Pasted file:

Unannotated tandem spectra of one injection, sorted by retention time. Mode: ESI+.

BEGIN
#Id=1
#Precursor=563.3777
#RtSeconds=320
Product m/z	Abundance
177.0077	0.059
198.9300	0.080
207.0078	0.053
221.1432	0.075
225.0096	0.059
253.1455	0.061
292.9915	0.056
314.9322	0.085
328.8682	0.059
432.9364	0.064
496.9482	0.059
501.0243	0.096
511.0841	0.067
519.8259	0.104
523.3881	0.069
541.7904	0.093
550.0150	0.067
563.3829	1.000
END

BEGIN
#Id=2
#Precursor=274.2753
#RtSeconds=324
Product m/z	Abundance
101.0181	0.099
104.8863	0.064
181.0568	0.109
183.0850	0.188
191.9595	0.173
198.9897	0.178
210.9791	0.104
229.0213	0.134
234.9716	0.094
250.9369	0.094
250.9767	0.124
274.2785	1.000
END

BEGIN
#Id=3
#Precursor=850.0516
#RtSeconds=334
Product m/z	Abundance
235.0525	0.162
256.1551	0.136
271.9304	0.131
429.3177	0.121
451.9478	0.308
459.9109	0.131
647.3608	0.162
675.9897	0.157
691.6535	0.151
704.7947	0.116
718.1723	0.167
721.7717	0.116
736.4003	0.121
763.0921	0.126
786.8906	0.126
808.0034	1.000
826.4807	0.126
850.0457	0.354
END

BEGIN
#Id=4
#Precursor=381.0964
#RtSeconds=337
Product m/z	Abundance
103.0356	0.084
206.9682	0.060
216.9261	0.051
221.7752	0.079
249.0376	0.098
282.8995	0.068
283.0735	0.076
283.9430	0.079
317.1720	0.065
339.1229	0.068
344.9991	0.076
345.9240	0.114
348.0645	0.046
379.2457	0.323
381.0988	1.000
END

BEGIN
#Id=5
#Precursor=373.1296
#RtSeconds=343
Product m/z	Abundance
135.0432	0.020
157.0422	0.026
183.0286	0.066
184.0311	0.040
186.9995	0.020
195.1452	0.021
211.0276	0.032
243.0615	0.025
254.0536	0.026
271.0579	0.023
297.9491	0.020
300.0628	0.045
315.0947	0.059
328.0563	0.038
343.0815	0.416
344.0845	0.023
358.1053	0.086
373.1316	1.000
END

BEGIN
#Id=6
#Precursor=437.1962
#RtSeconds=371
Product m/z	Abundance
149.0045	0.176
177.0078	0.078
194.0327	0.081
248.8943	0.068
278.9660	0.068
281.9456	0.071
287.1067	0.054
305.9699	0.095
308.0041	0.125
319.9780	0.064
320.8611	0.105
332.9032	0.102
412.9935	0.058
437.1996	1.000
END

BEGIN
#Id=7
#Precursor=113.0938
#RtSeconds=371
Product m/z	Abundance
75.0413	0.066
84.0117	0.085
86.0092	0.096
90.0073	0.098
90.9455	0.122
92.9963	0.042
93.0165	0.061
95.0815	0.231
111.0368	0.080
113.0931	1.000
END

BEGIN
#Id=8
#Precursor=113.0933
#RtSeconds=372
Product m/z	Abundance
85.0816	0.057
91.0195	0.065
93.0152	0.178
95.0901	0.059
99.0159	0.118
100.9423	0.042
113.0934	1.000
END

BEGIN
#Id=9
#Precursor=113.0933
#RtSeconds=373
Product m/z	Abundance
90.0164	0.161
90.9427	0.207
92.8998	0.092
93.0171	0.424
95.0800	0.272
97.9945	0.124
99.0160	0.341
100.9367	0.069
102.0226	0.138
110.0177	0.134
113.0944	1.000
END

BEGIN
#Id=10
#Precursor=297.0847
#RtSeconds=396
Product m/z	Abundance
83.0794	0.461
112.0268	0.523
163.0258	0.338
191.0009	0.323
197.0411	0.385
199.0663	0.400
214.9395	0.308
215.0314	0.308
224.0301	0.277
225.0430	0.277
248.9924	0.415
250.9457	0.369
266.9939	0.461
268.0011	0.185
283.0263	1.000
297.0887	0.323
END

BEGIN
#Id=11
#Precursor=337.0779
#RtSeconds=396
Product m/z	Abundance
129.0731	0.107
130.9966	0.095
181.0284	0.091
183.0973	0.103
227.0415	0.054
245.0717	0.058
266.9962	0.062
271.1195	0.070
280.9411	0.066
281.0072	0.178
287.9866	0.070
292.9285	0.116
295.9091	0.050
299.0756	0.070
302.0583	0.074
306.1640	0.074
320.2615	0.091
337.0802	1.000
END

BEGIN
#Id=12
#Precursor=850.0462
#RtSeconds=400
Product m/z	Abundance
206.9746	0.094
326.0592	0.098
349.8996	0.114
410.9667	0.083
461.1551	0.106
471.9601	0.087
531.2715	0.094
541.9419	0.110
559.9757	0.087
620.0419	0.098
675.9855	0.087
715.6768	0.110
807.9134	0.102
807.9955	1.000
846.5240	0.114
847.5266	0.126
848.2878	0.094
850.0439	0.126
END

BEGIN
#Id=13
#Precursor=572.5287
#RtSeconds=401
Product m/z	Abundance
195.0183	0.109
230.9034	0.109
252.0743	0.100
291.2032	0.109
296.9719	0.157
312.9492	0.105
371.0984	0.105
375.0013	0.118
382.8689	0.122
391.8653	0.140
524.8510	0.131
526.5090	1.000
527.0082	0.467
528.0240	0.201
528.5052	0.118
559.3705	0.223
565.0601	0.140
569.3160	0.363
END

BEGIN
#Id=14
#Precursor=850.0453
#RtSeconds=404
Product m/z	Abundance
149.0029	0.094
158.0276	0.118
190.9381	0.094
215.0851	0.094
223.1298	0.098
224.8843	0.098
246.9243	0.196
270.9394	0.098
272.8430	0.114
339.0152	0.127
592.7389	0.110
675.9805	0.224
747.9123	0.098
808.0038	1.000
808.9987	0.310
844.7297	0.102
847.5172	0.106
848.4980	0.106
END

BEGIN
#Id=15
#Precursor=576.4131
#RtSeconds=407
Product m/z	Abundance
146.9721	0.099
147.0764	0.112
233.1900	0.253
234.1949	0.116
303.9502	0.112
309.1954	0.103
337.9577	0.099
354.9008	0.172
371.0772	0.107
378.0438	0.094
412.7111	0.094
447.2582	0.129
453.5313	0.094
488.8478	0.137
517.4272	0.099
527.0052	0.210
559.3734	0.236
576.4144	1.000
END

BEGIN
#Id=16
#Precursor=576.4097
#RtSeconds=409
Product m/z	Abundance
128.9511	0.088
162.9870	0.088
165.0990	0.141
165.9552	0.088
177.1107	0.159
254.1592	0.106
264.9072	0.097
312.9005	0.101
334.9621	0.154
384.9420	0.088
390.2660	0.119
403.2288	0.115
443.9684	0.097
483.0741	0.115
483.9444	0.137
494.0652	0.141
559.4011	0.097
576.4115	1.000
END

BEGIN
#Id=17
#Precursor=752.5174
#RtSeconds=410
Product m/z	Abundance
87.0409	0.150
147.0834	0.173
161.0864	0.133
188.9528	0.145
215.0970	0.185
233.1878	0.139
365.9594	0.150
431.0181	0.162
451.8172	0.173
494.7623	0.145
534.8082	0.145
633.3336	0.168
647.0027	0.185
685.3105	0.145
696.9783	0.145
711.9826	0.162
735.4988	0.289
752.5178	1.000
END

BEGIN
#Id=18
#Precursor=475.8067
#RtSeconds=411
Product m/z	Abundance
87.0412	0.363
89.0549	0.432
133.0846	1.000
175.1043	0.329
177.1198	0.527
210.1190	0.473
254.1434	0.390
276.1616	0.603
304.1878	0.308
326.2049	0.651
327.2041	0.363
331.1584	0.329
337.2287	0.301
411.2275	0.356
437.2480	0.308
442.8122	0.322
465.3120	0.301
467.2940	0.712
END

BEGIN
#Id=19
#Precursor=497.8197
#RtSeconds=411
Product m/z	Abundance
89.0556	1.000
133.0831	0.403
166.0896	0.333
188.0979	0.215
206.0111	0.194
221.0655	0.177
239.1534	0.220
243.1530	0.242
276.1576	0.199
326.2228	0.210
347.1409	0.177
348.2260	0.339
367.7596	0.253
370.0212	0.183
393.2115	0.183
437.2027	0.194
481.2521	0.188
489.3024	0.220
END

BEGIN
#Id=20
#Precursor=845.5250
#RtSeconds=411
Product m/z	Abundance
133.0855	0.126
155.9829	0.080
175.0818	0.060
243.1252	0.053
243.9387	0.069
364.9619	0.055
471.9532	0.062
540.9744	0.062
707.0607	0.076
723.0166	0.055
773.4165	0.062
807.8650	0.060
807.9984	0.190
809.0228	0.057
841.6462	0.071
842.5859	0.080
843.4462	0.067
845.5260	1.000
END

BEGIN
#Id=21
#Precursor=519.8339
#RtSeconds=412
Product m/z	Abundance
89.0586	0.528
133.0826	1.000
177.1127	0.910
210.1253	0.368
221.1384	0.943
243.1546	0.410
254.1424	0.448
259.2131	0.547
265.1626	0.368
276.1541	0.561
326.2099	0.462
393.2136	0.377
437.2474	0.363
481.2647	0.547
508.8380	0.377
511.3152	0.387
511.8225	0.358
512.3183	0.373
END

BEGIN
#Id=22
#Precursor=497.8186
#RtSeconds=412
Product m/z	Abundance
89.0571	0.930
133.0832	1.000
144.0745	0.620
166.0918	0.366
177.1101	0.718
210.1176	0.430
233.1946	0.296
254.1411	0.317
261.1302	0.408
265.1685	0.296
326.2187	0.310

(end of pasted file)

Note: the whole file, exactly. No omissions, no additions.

Unannotated tandem spectra of one injection, sorted by retention time. Mode: ESI+.

BEGIN
#Id=1
#Precursor=563.3777
#RtSeconds=320
Product m/z	Abundance
177.0077	0.059
198.9300	0.080
207.0078	0.053
221.1432	0.075
225.0096	0.059
253.1455	0.061
292.9915	0.056
314.9322	0.085
328.8682	0.059
432.9364	0.064
496.9482	0.059
501.0243	0.096
511.0841	0.067
519.8259	0.104
523.3881	0.069
541.7904	0.093
550.0150	0.067
563.3829	1.000
END

BEGIN
#Id=2
#Precursor=274.2753
#RtSeconds=324
Product m/z	Abundance
101.0181	0.099
104.8863	0.064
181.0568	0.109
183.0850	0.188
191.9595	0.173
198.9897	0.178
210.9791	0.104
229.0213	0.134
234.9716	0.094
250.9369	0.094
250.9767	0.124
274.2785	1.000
END

BEGIN
#Id=3
#Precursor=850.0516
#RtSeconds=334
Product m/z	Abundance
235.0525	0.162
256.1551	0.136
271.9304	0.131
429.3177	0.121
451.9478	0.308
459.9109	0.131
647.3608	0.162
675.9897	0.157
691.6535	0.151
704.7947	0.116
718.1723	0.167
721.7717	0.116
736.4003	0.121
763.0921	0.126
786.8906	0.126
808.0034	1.000
826.4807	0.126
850.0457	0.354
END

BEGIN
#Id=4
#Precursor=381.0964
#RtSeconds=337
Product m/z	Abundance
103.0356	0.084
206.9682	0.060
216.9261	0.051
221.7752	0.079
249.0376	0.098
282.8995	0.068
283.0735	0.076
283.9430	0.079
317.1720	0.065
339.1229	0.068
344.9991	0.076
345.9240	0.114
348.0645	0.046
379.2457	0.323
381.0988	1.000
END

BEGIN
#Id=5
#Precursor=373.1296
#RtSeconds=343
Product m/z	Abundance
135.0432	0.020
157.0422	0.026
183.0286	0.066
184.0311	0.040
186.9995	0.020
195.1452	0.021
211.0276	0.032
243.0615	0.025
254.0536	0.026
271.0579	0.023
297.9491	0.020
300.0628	0.045
315.0947	0.059
328.0563	0.038
343.0815	0.416
344.0845	0.023
358.1053	0.086
373.1316	1.000
END

BEGIN
#Id=6
#Precursor=437.1962
#RtSeconds=371
Product m/z	Abundance
149.0045	0.176
177.0078	0.078
194.0327	0.081
248.8943	0.068
278.9660	0.068
281.9456	0.071
287.1067	0.054
305.9699	0.095
308.0041	0.125
319.9780	0.064
320.8611	0.105
332.9032	0.102
412.9935	0.058
437.1996	1.000
END

BEGIN
#Id=7
#Precursor=113.0938
#RtSeconds=371
Product m/z	Abundance
75.0413	0.066
84.0117	0.085
86.0092	0.096
90.0073	0.098
90.9455	0.122
92.9963	0.042
93.0165	0.061
95.0815	0.231
111.0368	0.080
113.0931	1.000
END

BEGIN
#Id=8
#Precursor=113.0933
#RtSeconds=372
Product m/z	Abundance
85.0816	0.057
91.0195	0.065
93.0152	0.178
95.0901	0.059
99.0159	0.118
100.9423	0.042
113.0934	1.000
END

BEGIN
#Id=9
#Precursor=113.0933
#RtSeconds=373
Product m/z	Abundance
90.0164	0.161
90.9427	0.207
92.8998	0.092
93.0171	0.424
95.0800	0.272
97.9945	0.124
99.0160	0.341
100.9367	0.069
102.0226	0.138
110.0177	0.134
113.0944	1.000
END

BEGIN
#Id=10
#Precursor=297.0847
#RtSeconds=396
Product m/z	Abundance
83.0794	0.461
112.0268	0.523
163.0258	0.338
191.0009	0.323
197.0411	0.385
199.0663	0.400
214.9395	0.308
215.0314	0.308
224.0301	0.277
225.0430	0.277
248.9924	0.415
250.9457	0.369
266.9939	0.461
268.0011	0.185
283.0263	1.000
297.0887	0.323
END

BEGIN
#Id=11
#Precursor=337.0779
#RtSeconds=396
Product m/z	Abundance
129.0731	0.107
130.9966	0.095
181.0284	0.091
183.0973	0.103
227.0415	0.054
245.0717	0.058
266.9962	0.062
271.1195	0.070
280.9411	0.066
281.0072	0.178
287.9866	0.070
292.9285	0.116
295.9091	0.050
299.0756	0.070
302.0583	0.074
306.1640	0.074
320.2615	0.091
337.0802	1.000
END

BEGIN
#Id=12
#Precursor=850.0462
#RtSeconds=400
Product m/z	Abundance
206.9746	0.094
326.0592	0.098
349.8996	0.114
410.9667	0.083
461.1551	0.106
471.9601	0.087
531.2715	0.094
541.9419	0.110
559.9757	0.087
620.0419	0.098
675.9855	0.087
715.6768	0.110
807.9134	0.102
807.9955	1.000
846.5240	0.114
847.5266	0.126
848.2878	0.094
850.0439	0.126
END

BEGIN
#Id=13
#Precursor=572.5287
#RtSeconds=401
Product m/z	Abundance
195.0183	0.109
230.9034	0.109
252.0743	0.100
291.2032	0.109
296.9719	0.157
312.9492	0.105
371.0984	0.105
375.0013	0.118
382.8689	0.122
391.8653	0.140
524.8510	0.131
526.5090	1.000
527.0082	0.467
528.0240	0.201
528.5052	0.118
559.3705	0.223
565.0601	0.140
569.3160	0.363
END

BEGIN
#Id=14
#Precursor=850.0453
#RtSeconds=404
Product m/z	Abundance
149.0029	0.094
158.0276	0.118
190.9381	0.094
215.0851	0.094
223.1298	0.098
224.8843	0.098
246.9243	0.196
270.9394	0.098
272.8430	0.114
339.0152	0.127
592.7389	0.110
675.9805	0.224
747.9123	0.098
808.0038	1.000
808.9987	0.310
844.7297	0.102
847.5172	0.106
848.4980	0.106
END

BEGIN
#Id=15
#Precursor=576.4131
#RtSeconds=407
Product m/z	Abundance
146.9721	0.099
147.0764	0.112
233.1900	0.253
234.1949	0.116
303.9502	0.112
309.1954	0.103
337.9577	0.099
354.9008	0.172
371.0772	0.107
378.0438	0.094
412.7111	0.094
447.2582	0.129
453.5313	0.094
488.8478	0.137
517.4272	0.099
527.0052	0.210
559.3734	0.236
576.4144	1.000
END

BEGIN
#Id=16
#Precursor=576.4097
#RtSeconds=409
Product m/z	Abundance
128.9511	0.088
162.9870	0.088
165.0990	0.141
165.9552	0.088
177.1107	0.159
254.1592	0.106
264.9072	0.097
312.9005	0.101
334.9621	0.154
384.9420	0.088
390.2660	0.119
403.2288	0.115
443.9684	0.097
483.0741	0.115
483.9444	0.137
494.0652	0.141
559.4011	0.097
576.4115	1.000
END

BEGIN
#Id=17
#Precursor=752.5174
#RtSeconds=410
Product m/z	Abundance
87.0409	0.150
147.0834	0.173
161.0864	0.133
188.9528	0.145
215.0970	0.185
233.1878	0.139
365.9594	0.150
431.0181	0.162
451.8172	0.173
494.7623	0.145
534.8082	0.145
633.3336	0.168
647.0027	0.185
685.3105	0.145
696.9783	0.145
711.9826	0.162
735.4988	0.289
752.5178	1.000
END

BEGIN
#Id=18
#Precursor=475.8067
#RtSeconds=411
Product m/z	Abundance
87.0412	0.363
89.0549	0.432
133.0846	1.000
175.1043	0.329
177.1198	0.527
210.1190	0.473
254.1434	0.390
276.1616	0.603
304.1878	0.308
326.2049	0.651
327.2041	0.363
331.1584	0.329
337.2287	0.301
411.2275	0.356
437.2480	0.308
442.8122	0.322
465.3120	0.301
467.2940	0.712
END

BEGIN
#Id=19
#Precursor=497.8197
#RtSeconds=411
Product m/z	Abundance
89.0556	1.000
133.0831	0.403
166.0896	0.333
188.0979	0.215
206.0111	0.194
221.0655	0.177
239.1534	0.220
243.1530	0.242
276.1576	0.199
326.2228	0.210
347.1409	0.177
348.2260	0.339
367.7596	0.253
370.0212	0.183
393.2115	0.183
437.2027	0.194
481.2521	0.188
489.3024	0.220
END

BEGIN
#Id=20
#Precursor=845.5250
#RtSeconds=411
Product m/z	Abundance
133.0855	0.126
155.9829	0.080
175.0818	0.060
243.1252	0.053
243.9387	0.069
364.9619	0.055
471.9532	0.062
540.9744	0.062
707.0607	0.076
723.0166	0.055
773.4165	0.062
807.8650	0.060
807.9984	0.190
809.0228	0.057
841.6462	0.071
842.5859	0.080
843.4462	0.067
845.5260	1.000
END

BEGIN
#Id=21
#Precursor=519.8339
#RtSeconds=412
Product m/z	Abundance
89.0586	0.528
133.0826	1.000
177.1127	0.910
210.1253	0.368
221.1384	0.943
243.1546	0.410
254.1424	0.448
259.2131	0.547
265.1626	0.368
276.1541	0.561
326.2099	0.462
393.2136	0.377
437.2474	0.363
481.2647	0.547
508.8380	0.377
511.3152	0.387
511.8225	0.358
512.3183	0.373
END

BEGIN
#Id=22
#Precursor=497.8186
#RtSeconds=412
Product m/z	Abundance
89.0571	0.930
133.0832	1.000
144.0745	0.620
166.0918	0.366
177.1101	0.718
210.1176	0.430
233.1946	0.296
254.1411	0.317
261.1302	0.408
265.1685	0.296
326.2187	0.310